worse than. the first. [Experience.
Practised to a great extent in' this com
munity, hard to be guarded uagainst, and
for which we must all sutffer. [12ear'Dicky.
TPhe jubilee of extortionate carmen, the
anniversary of human ills. . [Anon.
A t 8 o'clock last evening,.no. less than
96:3 May-day remnovalg of subsucribers fromn
the route of one carrier to another, on the
various routes -.f the Sun,. wvere reported
on our book-of removals, principally by
carriers, the first of which-was entered on
Monday muorning. This list does not itn
elude the removals of subscribers to differ
ent places on the same routes, which are
probably donble the above number.
Leap year is called "Bissextile" from the
fact,- that tinder the Roman method of comnptt
ing time-the additional day to be introduced
(corresponding to the 29th~ of Februtary in our
calender) was added after the sixth of the Kal
ends of March-making tweo sisrths of the Kat
endsl of that month-heuce-the term "Bissecz
5"th -itmiin term tn cxnrcss "twc~szAi.''
Reading.-Go into the houses or some
of our farmers and you will find no news
paper; no periodical of any kind, and
hardlv a bonk. Ask such -men to sub
scril)e for a paper, and they will tell you
that ihey have no time to read one. But
who is so constantly employed as to find
no leisure for the improvemeni of his mind!
Not the farmer, certainly, for the long
winter evenings afford him several hours
every day which he might tevote to read.
ing. Not the mechanic, for instances are
frequent -where the industrious armizans
have attained an eminence in the scences
merely by giving their leisure to their
One of the most eminent oriental schol
ars of the age is professor Lee, of one of
the English Universities, and yet all his
edueation was acquired during the mo
ments of tine which ie found while em
played as a journeyman carpenter.
The fact is, every man has leisbre to
read a newspaper, and those who plead
the want of time as an excuse for not ta
king one, are almost always the least it&
A Venerable Consul.-Miss flail, in ier
"Rambles in Europe," (a very interesting
work, by the way,) in 1836, wile at Leg.
horn, was waited upon by the Anierican
consul, at that port. He holds his'offlce by
the appointment and under the hand of
Washington. Ifstill living, he is doubt
less the only man in existence who can
exhibit the signature of the immortal fath
er of iis country as the seal of his office.'
In 1836, accordi;ng to Miss Hall, his forry
was erect, and his face but slightly wrink
led. "1-Ie would," shesays, "pass readi
ly for fifty-five or sixty, and yet he. mubt
be vergisig upon ninety. It is more thau
half a century since lie has looked upon
his native laud."
A new wcay to get Married.-A lady be
ing engaged in'a theological~dispute. .wiih
a getleman, convinced hint she was rigit;
still lie was unwilling to acknowledge hiui
self vanquished, and proposed "to vager,
if she would alow' him to name the condi
tions. Tothis the lady assented. 'Then,?
'said Ahe genlerRan, 'I will wager niyself
against you.' The lady seeing 6b method
or escape. consented that the clergyman in
the neighborhood should be sent for, who
soon united them by the chains of Hymen,
Quer3.-Who uion the wrager.?'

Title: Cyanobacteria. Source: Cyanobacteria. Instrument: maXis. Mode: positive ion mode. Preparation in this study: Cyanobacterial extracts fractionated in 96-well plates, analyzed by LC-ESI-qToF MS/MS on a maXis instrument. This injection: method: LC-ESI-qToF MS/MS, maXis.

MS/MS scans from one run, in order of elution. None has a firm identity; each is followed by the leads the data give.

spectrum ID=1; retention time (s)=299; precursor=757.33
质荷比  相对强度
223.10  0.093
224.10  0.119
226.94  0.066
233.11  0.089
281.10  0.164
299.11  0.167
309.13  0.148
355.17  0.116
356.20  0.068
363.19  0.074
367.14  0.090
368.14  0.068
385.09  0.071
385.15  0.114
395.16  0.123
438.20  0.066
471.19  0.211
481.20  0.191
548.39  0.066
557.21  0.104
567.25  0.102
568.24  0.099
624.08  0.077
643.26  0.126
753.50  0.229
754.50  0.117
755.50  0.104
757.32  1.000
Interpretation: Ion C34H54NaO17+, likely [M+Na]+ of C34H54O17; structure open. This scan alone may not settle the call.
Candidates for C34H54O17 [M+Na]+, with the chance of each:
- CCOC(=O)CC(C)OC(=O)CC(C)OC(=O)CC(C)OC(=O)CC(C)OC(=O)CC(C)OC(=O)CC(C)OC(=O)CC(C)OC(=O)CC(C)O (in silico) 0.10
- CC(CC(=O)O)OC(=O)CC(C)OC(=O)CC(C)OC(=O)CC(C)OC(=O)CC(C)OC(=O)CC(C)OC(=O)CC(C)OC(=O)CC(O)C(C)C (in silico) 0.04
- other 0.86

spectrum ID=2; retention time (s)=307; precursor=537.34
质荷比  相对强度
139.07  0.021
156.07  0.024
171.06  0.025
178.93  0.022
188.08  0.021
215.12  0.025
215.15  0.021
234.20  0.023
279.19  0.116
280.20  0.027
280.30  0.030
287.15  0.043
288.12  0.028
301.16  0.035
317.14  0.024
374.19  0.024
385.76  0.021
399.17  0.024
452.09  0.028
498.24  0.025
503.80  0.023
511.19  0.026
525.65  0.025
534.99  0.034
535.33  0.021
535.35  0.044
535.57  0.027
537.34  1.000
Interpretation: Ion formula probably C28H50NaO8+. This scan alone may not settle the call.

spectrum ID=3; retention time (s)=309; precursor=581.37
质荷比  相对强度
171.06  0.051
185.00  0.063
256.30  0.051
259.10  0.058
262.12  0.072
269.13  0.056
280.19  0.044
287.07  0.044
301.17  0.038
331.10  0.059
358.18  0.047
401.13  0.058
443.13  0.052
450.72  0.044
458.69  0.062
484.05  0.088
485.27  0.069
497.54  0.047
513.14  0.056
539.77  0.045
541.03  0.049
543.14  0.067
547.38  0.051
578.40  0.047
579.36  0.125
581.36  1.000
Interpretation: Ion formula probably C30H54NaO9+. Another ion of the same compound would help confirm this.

steam frignte Fulton, forsometirmeti port
has been assigned for tie special serviee of
a practice and experiment' shii' under
Commmodore Perry, with an additional
num;"ber of officers. Captaid Perry will
thus create an' able corps of eigineer, for
the steam vessels of war building, a class
of craft which we have no doubt will en
tirely supereede all others, both in' the war
and merchant service. The first lieut. is
Mr. Sytich; the surgeon, Dr. Dubary.
N Y. Star.
Job was a patient man, and his tenier
was grievously afflicted with divers inge
ious torments. But there were no d'aily
newspapers prited in the land of Uz, and
Job was never called npen to perform the
duties of an editor. He had only to- hear
tl)e ills of life resolutely-to. justify him
self before his M'aker, and resist the hollow
reproaches of a few false friends. He had
no patrons-no populaee to please. He had
no irritable correspondents to catechiso
hin for rejecting communications-no heed
less compositor to make- nonsense of his
cogitations. Job behaved remarkably
well considering the circunistances in which
he wis placed-but Job had only todo his
own thinking. [Trdy Mail.]
A test of Thrit.-" WVil! you let me
have a few articles out of your store on
cdit!?" asked a'new enstdmer'of a Qua
" Well, I don't exactly know. When
thee re-rets thy fene in the spring, does
thee stit inside or outside- where it stood.
" Why, I set it otrtside, and clean up thu
row where it stood."
"Does thee? Well thee shall haveecredit
in my store for any" thing thee wants.
An every day scene.--.Whoa-haw-geG
-go along"-accompaied by divers ap
plications of the whip, occasional shouts,
hallooing, &c. The poor' oxen have a
hard time of it. 'Is there not too muech
cruelty prsietised towamrds these useful andi
docile creatlesT A bbot says, in 'his let
teres from Cubat. that he niever-sawv ta
x struck on tire island, and that -their
strength, rapidity of miot ion, and docility,
were very munch superior to any thing Ito
ever saw in America.-Tauntonl Specta
Excellnt.-A correspondent' sends us
the' following, s(which occurred r/ecently in a
noibboring town. After service 'a fewv
Sabaths since, a young lady, who was
a stranger in the place, acenttuptnying the
Clergyman and his consort home, reques
ted him to give, the young gentlemen a
lecture upotn staring at. the ladies during
service. He at once replied "indeed I
will, Miss, and my text shall be turni away
tine eyes Trom beholding vanity.'Mor"
The Tallahassee Starjpf the 13th itst.
says, "We are iaiormed that the prospects
for superior crops are nowy most pronnsmng.
t is said, there will be motre cotton made
this season tatn has ever beorm.e been rah'.
ed and gathered in Florida.